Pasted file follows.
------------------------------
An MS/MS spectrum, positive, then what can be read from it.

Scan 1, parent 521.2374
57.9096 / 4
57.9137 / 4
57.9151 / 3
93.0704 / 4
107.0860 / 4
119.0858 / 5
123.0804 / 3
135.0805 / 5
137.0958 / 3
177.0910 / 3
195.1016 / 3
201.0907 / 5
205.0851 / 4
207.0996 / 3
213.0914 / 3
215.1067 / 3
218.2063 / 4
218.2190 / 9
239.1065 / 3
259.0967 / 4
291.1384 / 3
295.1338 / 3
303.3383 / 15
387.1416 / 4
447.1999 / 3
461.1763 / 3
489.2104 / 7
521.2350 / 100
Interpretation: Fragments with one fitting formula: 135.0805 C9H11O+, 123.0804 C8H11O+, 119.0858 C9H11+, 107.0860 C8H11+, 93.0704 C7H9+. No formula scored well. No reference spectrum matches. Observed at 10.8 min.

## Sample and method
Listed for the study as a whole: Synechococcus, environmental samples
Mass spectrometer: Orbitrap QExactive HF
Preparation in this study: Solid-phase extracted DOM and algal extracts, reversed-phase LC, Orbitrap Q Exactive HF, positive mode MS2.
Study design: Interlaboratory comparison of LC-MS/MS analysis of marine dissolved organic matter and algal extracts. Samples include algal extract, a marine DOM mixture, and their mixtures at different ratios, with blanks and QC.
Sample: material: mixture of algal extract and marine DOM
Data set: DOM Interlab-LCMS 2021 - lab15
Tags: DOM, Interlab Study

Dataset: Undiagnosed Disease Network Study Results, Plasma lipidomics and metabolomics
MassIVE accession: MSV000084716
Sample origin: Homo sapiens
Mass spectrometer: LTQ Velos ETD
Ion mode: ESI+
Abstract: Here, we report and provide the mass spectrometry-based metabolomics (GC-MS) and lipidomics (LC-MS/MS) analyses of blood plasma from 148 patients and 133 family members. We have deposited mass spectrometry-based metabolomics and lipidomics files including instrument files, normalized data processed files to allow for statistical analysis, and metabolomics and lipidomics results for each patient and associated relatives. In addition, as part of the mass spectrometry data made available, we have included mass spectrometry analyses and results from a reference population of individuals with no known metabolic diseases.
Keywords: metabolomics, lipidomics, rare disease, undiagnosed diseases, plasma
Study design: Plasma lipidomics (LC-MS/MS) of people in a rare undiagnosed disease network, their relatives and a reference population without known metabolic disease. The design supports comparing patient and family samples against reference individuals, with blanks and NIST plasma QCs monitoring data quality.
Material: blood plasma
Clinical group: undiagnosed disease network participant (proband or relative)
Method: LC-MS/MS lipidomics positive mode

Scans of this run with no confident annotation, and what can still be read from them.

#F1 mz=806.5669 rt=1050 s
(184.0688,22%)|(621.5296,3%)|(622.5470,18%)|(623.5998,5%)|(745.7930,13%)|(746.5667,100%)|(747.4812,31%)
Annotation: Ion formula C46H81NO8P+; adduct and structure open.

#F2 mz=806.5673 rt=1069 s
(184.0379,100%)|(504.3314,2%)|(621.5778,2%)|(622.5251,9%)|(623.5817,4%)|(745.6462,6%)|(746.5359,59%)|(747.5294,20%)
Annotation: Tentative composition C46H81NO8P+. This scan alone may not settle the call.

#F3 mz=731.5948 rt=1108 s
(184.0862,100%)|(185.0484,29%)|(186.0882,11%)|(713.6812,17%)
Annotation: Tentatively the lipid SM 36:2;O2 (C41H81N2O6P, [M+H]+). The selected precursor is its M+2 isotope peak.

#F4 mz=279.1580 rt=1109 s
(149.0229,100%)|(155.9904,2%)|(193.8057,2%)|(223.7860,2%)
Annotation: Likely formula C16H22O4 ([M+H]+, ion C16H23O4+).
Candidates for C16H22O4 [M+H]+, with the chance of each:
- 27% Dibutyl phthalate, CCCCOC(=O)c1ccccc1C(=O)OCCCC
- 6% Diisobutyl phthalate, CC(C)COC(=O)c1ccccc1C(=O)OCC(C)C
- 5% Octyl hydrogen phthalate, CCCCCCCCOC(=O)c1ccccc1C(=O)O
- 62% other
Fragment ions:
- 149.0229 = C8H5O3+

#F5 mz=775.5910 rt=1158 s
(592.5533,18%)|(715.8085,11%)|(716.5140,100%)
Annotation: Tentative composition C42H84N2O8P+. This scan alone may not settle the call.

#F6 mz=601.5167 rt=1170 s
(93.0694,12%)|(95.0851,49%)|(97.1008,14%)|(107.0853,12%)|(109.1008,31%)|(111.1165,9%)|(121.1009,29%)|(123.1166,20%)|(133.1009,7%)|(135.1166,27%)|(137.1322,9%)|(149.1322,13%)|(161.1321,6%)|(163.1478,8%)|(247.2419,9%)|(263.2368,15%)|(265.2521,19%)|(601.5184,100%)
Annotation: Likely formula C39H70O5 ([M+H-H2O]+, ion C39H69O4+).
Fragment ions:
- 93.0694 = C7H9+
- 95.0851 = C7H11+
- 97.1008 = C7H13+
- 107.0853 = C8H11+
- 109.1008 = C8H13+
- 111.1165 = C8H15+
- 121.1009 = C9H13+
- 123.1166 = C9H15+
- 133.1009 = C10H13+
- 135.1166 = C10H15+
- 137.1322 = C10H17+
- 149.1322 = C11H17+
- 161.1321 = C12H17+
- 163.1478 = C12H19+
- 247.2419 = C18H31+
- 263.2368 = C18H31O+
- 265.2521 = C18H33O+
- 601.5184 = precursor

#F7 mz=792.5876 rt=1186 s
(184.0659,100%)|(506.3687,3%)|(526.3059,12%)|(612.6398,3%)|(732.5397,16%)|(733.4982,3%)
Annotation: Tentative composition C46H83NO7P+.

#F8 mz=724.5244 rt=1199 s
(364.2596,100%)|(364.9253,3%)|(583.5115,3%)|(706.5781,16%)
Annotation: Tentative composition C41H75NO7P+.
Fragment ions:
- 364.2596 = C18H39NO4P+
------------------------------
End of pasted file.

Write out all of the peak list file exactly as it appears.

An MS/MS spectrum, positive, then what can be read from it.

Scan 1, parent 521.2374
57.9096 / 4
57.9137 / 4
57.9151 / 3
93.0704 / 4
107.0860 / 4
119.0858 / 5
123.0804 / 3
135.0805 / 5
137.0958 / 3
177.0910 / 3
195.1016 / 3
201.0907 / 5
205.0851 / 4
207.0996 / 3
213.0914 / 3
215.1067 / 3
218.2063 / 4
218.2190 / 9
239.1065 / 3
259.0967 / 4
291.1384 / 3
295.1338 / 3
303.3383 / 15
387.1416 / 4
447.1999 / 3
461.1763 / 3
489.2104 / 7
521.2350 / 100
Interpretation: Fragments with one fitting formula: 135.0805 C9H11O+, 123.0804 C8H11O+, 119.0858 C9H11+, 107.0860 C8H11+, 93.0704 C7H9+. No formula scored well. No reference spectrum matches. Observed at 10.8 min.

## Sample and method
Listed for the study as a whole: Synechococcus, environmental samples
Mass spectrometer: Orbitrap QExactive HF
Preparation in this study: Solid-phase extracted DOM and algal extracts, reversed-phase LC, Orbitrap Q Exactive HF, positive mode MS2.
Study design: Interlaboratory comparison of LC-MS/MS analysis of marine dissolved organic matter and algal extracts. Samples include algal extract, a marine DOM mixture, and their mixtures at different ratios, with blanks and QC.
Sample: material: mixture of algal extract and marine DOM
Data set: DOM Interlab-LCMS 2021 - lab15
Tags: DOM, Interlab Study

Dataset: Undiagnosed Disease Network Study Results, Plasma lipidomics and metabolomics
MassIVE accession: MSV000084716
Sample origin: Homo sapiens
Mass spectrometer: LTQ Velos ETD
Ion mode: ESI+
Abstract: Here, we report and provide the mass spectrometry-based metabolomics (GC-MS) and lipidomics (LC-MS/MS) analyses of blood plasma from 148 patients and 133 family members. We have deposited mass spectrometry-based metabolomics and lipidomics files including instrument files, normalized data processed files to allow for statistical analysis, and metabolomics and lipidomics results for each patient and associated relatives. In addition, as part of the mass spectrometry data made available, we have included mass spectrometry analyses and results from a reference population of individuals with no known metabolic diseases.
Keywords: metabolomics, lipidomics, rare disease, undiagnosed diseases, plasma
Study design: Plasma lipidomics (LC-MS/MS) of people in a rare undiagnosed disease network, their relatives and a reference population without known metabolic disease. The design supports comparing patient and family samples against reference individuals, with blanks and NIST plasma QCs monitoring data quality.
Material: blood plasma
Clinical group: undiagnosed disease network participant (proband or relative)
Method: LC-MS/MS lipidomics positive mode

Scans of this run with no confident annotation, and what can still be read from them.

#F1 mz=806.5669 rt=1050 s
(184.0688,22%)|(621.5296,3%)|(622.5470,18%)|(623.5998,5%)|(745.7930,13%)|(746.5667,100%)|(747.4812,31%)
Annotation: Ion formula C46H81NO8P+; adduct and structure open.

#F2 mz=806.5673 rt=1069 s
(184.0379,100%)|(504.3314,2%)|(621.5778,2%)|(622.5251,9%)|(623.5817,4%)|(745.6462,6%)|(746.5359,59%)|(747.5294,20%)
Annotation: Tentative composition C46H81NO8P+. This scan alone may not settle the call.

#F3 mz=731.5948 rt=1108 s
(184.0862,100%)|(185.0484,29%)|(186.0882,11%)|(713.6812,17%)
Annotation: Tentatively the lipid SM 36:2;O2 (C41H81N2O6P, [M+H]+). The selected precursor is its M+2 isotope peak.

#F4 mz=279.1580 rt=1109 s
(149.0229,100%)|(155.9904,2%)|(193.8057,2%)|(223.7860,2%)
Annotation: Likely formula C16H22O4 ([M+H]+, ion C16H23O4+).
Candidates for C16H22O4 [M+H]+, with the chance of each:
- 27% Dibutyl phthalate, CCCCOC(=O)c1ccccc1C(=O)OCCCC
- 6% Diisobutyl phthalate, CC(C)COC(=O)c1ccccc1C(=O)OCC(C)C
- 5% Octyl hydrogen phthalate, CCCCCCCCOC(=O)c1ccccc1C(=O)O
- 62% other
Fragment ions:
- 149.0229 = C8H5O3+

#F5 mz=775.5910 rt=1158 s
(592.5533,18%)|(715.8085,11%)|(716.5140,100%)
Annotation: Tentative composition C42H84N2O8P+. This scan alone may not settle the call.

#F6 mz=601.5167 rt=1170 s
(93.0694,12%)|(95.0851,49%)|(97.1008,14%)|(107.0853,12%)|(109.1008,31%)|(111.1165,9%)|(121.1009,29%)|(123.1166,20%)|(133.1009,7%)|(135.1166,27%)|(137.1322,9%)|(149.1322,13%)|(161.1321,6%)|(163.1478,8%)|(247.2419,9%)|(263.2368,15%)|(265.2521,19%)|(601.5184,100%)
Annotation: Likely formula C39H70O5 ([M+H-H2O]+, ion C39H69O4+).
Fragment ions:
- 93.0694 = C7H9+
- 95.0851 = C7H11+
- 97.1008 = C7H13+
- 107.0853 = C8H11+
- 109.1008 = C8H13+
- 111.1165 = C8H15+
- 121.1009 = C9H13+
- 123.1166 = C9H15+
- 133.1009 = C10H13+
- 135.1166 = C10H15+
- 137.1322 = C10H17+
- 149.1322 = C11H17+
- 161.1321 = C12H17+
- 163.1478 = C12H19+
- 247.2419 = C18H31+
- 263.2368 = C18H31O+
- 265.2521 = C18H33O+
- 601.5184 = precursor

#F7 mz=792.5876 rt=1186 s
(184.0659,100%)|(506.3687,3%)|(526.3059,12%)|(612.6398,3%)|(732.5397,16%)|(733.4982,3%)
Annotation: Tentative composition C46H83NO7P+.

#F8 mz=724.5244 rt=1199 s
(364.2596,100%)|(364.9253,3%)|(583.5115,3%)|(706.5781,16%)
Annotation: Tentative composition C41H75NO7P+.
Fragment ions:
- 364.2596 = C18H39NO4P+